Incumbent insurers’ advantage: Terabytes of data
When did ‘incumbent’ become a dirty word in insurance? In politics, it’s conventional wisdom that the incumbent has an advantage: They’re a known entity, with valued experience at the job at hand. This is one of the reasons why reelection rates among incumbents seeking reelection have been consistently over 80% for the past 50 years.
Yet not too long ago I sat on a panel with an InsureTech startup CEO, who posited – and I paraphrase: It is incredibly hard for 100-year-old companies, doing $100 billion in business, to change their structure and DNA of the company. Insurance companies are proud of their tech stacks which are now dragging them down. They are proud of their distribution models and their thousands of agents, but we are in the age of a direct to consumer that isn’t an asset.
To which I replied, “Challenge accepted”. We all love the underdog but smart money is on the incumbent. I know mine is!
There are very few cases (so far) where an insurtech startup has created an entity that encompasses the full supply chain from distribution, policy admin and claims all the way to being the paper – that is, writing the actual risk. (Lemonade is a rare example.)
And to those who both accomplish that Herculean and insanely expensive task, are able to execute their business plan and have a loss ratio that does not require red ink or brackets, great! Your founders will probably make a killing!
But there will probably be two to three companies that will execute on this strategy and hit a couple of billion in premium. Even if they get to 10% of the market, there’s still 90% that has to be served.
There are digital distribution companies, like CoverWallet, that are great at distribution and creating a customer centric insurance experience, but they still need access to a carrier’s paper, rating, policy admin and more to operate. Without access to a carrier’s paper or process there won’t be an actual product to sell. What good is the best claims software if you don’t have access to the claims API of a carrier?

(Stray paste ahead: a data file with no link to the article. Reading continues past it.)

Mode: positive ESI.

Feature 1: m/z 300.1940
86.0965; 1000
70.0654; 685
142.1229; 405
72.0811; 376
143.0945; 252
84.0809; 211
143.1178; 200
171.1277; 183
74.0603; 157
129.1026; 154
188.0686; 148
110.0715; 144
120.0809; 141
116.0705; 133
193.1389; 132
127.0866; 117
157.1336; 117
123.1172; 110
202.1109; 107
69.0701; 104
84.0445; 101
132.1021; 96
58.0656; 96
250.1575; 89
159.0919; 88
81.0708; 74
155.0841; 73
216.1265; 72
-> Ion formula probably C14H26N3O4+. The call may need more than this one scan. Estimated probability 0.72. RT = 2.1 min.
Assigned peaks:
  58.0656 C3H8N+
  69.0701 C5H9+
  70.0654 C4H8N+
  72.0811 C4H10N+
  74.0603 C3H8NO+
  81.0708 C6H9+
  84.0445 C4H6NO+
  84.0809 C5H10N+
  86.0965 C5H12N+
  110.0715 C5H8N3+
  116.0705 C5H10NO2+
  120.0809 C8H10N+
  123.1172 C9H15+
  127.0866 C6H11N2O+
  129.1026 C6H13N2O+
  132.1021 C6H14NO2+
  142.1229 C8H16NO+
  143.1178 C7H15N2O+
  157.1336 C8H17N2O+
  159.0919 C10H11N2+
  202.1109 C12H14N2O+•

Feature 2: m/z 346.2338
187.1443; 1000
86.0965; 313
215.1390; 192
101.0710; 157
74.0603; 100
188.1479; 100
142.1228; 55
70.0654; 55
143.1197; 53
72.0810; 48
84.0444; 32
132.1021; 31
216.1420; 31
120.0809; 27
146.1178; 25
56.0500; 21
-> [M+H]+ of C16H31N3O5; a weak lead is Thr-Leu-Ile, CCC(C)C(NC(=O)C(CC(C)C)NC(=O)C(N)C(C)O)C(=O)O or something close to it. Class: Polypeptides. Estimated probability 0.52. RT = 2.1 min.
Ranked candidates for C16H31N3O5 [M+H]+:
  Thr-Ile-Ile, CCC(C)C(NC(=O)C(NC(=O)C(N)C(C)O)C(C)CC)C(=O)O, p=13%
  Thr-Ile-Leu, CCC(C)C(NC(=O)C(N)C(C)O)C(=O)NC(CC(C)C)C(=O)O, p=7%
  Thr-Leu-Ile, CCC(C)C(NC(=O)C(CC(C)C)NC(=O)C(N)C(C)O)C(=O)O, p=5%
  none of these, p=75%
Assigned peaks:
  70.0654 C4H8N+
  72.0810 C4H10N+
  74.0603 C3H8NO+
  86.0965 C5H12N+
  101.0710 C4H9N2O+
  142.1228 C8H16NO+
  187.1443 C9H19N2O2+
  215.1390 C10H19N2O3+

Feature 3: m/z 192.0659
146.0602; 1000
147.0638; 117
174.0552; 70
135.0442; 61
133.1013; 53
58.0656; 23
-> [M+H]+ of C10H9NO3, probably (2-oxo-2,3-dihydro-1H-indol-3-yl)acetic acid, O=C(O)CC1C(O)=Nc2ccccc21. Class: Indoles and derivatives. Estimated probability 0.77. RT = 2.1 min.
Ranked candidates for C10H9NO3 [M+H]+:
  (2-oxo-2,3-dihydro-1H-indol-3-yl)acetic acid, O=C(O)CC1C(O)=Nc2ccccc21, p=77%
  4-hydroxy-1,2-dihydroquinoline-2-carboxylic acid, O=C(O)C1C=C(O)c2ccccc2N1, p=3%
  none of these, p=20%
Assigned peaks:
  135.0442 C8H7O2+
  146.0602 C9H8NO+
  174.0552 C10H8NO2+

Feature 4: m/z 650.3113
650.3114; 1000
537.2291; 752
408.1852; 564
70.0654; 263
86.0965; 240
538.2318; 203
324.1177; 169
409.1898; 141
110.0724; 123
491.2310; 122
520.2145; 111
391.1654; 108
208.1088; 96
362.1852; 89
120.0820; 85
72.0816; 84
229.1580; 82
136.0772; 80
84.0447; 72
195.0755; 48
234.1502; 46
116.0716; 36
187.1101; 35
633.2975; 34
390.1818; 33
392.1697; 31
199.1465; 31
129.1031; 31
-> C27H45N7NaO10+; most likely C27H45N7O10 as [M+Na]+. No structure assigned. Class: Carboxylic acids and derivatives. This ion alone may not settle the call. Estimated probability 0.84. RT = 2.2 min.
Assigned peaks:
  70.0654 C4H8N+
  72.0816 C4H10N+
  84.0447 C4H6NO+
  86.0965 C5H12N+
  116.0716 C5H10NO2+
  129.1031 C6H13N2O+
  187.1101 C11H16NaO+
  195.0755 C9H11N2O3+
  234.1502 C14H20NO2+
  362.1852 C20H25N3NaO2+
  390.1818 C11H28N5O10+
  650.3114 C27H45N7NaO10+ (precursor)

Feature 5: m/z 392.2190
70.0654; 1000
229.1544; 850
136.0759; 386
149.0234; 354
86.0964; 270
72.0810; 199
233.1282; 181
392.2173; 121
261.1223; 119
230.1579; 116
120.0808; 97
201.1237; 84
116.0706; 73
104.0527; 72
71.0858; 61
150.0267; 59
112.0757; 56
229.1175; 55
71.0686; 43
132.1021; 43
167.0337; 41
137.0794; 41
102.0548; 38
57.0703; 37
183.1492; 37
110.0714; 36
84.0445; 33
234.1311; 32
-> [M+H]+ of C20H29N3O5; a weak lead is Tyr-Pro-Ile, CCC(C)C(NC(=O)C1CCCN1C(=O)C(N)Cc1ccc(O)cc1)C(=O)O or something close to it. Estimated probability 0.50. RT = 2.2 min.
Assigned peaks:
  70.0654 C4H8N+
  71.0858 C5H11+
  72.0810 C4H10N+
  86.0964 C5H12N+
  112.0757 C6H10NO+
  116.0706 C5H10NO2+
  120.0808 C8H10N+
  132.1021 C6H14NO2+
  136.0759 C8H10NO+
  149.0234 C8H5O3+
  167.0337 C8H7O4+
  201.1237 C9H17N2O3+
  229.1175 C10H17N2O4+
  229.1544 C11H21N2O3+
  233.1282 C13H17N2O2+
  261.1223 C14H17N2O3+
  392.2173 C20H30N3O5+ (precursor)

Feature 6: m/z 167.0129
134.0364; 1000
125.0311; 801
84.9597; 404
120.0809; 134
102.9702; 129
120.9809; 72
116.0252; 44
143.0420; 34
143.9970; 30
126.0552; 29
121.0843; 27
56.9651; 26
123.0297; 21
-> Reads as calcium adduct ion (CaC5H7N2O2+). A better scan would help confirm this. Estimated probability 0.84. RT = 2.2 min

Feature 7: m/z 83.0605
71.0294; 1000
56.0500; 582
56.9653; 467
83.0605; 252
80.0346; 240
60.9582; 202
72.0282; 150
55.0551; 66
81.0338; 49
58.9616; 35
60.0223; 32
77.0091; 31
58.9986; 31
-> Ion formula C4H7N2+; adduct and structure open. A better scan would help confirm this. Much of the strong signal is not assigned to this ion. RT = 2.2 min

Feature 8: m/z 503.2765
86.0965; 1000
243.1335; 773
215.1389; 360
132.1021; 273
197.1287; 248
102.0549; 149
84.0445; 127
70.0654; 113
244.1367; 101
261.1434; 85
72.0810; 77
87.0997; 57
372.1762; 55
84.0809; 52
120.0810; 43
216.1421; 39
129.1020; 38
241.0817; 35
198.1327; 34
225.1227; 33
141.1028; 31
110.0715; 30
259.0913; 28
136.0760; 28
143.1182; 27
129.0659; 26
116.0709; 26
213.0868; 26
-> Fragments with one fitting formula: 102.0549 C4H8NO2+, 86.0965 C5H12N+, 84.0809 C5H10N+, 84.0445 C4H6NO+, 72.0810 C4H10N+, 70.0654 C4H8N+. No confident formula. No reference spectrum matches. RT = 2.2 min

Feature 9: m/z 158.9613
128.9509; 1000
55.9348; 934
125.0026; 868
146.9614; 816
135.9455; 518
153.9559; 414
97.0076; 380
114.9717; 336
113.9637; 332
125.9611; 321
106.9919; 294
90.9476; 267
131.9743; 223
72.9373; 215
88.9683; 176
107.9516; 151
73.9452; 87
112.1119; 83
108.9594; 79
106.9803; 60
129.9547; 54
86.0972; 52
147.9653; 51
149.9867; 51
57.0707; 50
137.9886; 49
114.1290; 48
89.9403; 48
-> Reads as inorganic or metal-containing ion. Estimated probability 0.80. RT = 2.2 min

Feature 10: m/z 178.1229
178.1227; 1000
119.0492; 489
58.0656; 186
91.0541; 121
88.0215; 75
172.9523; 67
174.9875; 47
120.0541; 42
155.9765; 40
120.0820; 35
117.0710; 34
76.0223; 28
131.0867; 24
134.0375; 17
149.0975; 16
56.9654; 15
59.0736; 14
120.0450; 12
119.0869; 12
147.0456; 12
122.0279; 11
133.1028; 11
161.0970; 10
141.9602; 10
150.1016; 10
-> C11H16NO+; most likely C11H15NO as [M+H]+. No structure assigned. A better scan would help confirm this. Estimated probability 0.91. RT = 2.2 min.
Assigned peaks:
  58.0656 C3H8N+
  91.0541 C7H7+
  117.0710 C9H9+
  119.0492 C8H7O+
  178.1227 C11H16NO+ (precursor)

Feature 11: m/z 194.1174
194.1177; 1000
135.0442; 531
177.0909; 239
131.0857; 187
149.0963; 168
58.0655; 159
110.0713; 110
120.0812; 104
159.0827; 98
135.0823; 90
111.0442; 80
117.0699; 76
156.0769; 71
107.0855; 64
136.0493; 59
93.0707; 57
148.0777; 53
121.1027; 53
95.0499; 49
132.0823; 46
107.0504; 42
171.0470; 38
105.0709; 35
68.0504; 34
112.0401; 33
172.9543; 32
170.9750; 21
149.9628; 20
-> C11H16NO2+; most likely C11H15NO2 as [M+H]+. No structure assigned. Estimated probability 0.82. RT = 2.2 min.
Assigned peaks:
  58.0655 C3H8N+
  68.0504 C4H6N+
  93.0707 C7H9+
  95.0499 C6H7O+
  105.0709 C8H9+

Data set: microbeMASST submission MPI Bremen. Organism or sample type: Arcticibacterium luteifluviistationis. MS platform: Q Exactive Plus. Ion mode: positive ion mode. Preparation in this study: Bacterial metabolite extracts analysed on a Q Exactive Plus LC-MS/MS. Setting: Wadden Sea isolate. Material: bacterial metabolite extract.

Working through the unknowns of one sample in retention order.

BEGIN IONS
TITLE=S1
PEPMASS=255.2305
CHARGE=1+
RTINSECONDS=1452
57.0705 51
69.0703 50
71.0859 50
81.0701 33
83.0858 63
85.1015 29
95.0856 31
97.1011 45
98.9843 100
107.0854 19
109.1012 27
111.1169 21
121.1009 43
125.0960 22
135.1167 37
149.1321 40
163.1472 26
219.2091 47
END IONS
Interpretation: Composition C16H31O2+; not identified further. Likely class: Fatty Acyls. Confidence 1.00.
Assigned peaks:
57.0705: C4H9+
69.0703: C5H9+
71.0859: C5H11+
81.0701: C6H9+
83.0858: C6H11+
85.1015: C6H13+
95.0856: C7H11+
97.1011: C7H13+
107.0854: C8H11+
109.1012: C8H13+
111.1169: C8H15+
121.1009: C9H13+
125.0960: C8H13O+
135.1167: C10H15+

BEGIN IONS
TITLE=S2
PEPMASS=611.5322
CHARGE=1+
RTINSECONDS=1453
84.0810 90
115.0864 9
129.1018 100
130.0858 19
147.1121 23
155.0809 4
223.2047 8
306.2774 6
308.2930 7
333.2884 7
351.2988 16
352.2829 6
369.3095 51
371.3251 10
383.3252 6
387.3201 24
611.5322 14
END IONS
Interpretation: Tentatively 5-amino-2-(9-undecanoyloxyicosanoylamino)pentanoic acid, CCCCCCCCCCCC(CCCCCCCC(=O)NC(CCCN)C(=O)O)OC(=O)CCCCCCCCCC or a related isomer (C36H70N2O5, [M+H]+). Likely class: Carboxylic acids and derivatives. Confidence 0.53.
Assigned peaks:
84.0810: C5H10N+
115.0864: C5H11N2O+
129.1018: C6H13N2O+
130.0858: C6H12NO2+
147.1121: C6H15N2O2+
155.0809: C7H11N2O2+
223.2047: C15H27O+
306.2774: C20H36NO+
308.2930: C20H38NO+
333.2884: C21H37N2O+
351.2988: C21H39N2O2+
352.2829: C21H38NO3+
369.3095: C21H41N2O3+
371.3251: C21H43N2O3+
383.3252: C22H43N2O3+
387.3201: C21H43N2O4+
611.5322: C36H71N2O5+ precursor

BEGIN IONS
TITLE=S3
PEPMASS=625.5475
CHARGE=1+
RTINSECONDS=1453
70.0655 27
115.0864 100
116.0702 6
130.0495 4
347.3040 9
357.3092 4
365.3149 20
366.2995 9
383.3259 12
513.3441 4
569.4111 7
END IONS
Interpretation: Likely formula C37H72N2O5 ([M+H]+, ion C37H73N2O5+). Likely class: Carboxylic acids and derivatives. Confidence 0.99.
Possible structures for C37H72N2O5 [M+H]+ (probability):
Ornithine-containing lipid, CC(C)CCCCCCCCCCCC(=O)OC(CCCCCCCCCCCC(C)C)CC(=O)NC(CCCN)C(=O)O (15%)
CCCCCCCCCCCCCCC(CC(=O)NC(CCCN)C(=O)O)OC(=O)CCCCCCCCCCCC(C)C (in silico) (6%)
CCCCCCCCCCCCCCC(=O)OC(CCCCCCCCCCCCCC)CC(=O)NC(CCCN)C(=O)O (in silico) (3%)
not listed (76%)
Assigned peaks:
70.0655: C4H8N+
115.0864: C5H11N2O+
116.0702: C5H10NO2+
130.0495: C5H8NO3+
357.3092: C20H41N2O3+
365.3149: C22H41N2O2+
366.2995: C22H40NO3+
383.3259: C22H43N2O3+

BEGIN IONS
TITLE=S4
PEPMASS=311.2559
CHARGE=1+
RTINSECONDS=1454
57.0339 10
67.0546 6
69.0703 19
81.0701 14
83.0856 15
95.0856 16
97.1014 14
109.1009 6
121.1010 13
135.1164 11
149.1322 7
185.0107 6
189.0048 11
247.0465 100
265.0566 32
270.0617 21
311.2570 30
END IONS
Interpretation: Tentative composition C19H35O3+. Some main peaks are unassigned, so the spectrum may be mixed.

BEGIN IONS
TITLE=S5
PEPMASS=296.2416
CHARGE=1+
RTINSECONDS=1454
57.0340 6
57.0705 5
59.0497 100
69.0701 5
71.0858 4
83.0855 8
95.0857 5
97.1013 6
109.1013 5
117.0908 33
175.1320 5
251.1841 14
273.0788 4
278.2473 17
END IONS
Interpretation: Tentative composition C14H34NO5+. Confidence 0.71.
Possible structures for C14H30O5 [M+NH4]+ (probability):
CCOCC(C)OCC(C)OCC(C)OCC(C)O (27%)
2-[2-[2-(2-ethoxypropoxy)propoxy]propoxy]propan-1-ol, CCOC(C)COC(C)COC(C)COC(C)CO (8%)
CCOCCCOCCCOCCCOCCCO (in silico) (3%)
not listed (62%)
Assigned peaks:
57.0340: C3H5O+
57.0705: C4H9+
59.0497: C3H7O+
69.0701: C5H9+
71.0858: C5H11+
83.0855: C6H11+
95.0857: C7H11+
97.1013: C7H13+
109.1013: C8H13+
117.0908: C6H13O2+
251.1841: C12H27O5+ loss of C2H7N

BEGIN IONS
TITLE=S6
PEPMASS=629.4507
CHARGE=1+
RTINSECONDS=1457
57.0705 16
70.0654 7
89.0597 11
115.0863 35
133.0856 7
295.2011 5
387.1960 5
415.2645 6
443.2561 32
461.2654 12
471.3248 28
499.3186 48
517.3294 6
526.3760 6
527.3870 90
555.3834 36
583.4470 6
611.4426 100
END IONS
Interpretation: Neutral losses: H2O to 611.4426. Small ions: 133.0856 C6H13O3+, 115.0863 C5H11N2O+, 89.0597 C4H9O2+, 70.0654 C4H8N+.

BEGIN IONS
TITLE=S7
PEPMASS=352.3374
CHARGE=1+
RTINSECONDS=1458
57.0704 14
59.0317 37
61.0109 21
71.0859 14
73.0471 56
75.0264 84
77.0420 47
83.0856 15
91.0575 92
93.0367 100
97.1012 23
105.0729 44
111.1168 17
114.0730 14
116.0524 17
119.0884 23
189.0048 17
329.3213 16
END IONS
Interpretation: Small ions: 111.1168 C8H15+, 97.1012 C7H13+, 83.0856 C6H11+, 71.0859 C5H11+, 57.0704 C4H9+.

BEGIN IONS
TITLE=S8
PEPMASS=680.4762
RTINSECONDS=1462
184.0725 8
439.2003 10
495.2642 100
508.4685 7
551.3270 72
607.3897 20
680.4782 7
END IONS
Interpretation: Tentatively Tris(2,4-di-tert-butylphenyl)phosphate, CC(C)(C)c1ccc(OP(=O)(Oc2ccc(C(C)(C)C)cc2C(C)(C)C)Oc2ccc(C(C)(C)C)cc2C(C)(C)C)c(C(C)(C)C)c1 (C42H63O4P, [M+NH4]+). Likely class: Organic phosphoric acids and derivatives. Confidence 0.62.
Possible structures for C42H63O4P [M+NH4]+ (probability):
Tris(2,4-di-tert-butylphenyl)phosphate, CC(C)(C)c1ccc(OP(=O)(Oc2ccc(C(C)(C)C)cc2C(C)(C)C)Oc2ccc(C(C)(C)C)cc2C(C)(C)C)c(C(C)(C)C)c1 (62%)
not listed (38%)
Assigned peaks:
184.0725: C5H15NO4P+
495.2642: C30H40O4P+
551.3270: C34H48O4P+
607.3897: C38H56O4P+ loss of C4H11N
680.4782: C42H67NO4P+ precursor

So can the incumbents hold on to their market share, given the massive challenges insurtechs face? What do they need to do, and where do insurtechs fit in?
As incumbents, we have the ability to incubate and grow innovative concepts organically. The established distribution networks and customer segments that we’ve spent years building can participate and benefit from beta programs, without having too major an impact on our existing business. Our databases are terabytes squared. The historical analysis of five years of claims data, layered on top the best of the partners and more give us more accurate, predictive material actionable data insights and lets us quickly determine what’s going to work for the business.
Most insurtechs are looking to tap into ‘the carrier stack’. If you walk the exhibit hall aisles of any of the big shows, most of the insurgent companies there can be broken out into two axes:
Axis 1: “Use Case”
- Distribution (leads)
- Data and analytics process efficiency
- Black box underwriting
- Insurance operations
- Loss control
Axis 2: “Value Prop”
- Venture investment
- Proof of concept
- Vendor integrations/Insurance as a Service
- M&A opportunity
So as an incumbent, rather than resisting the changes in the insurance marketplace, we’re tapping into the exploding global insurtech community and partnering with the best of the bunch. We have identified specific strategic opportunities and operational needs and we’re talking to new technology providers at every insurtech show we attend about how we can work together. We continue to iterate and improve our process on how to quickly document needs, integrate with an company, and launch a proof of concept. Succeed and iterate or fail and move on.
(This is my first article for Digital Insurance. If you read this and enjoyed it, please like it and tag #insuretech!)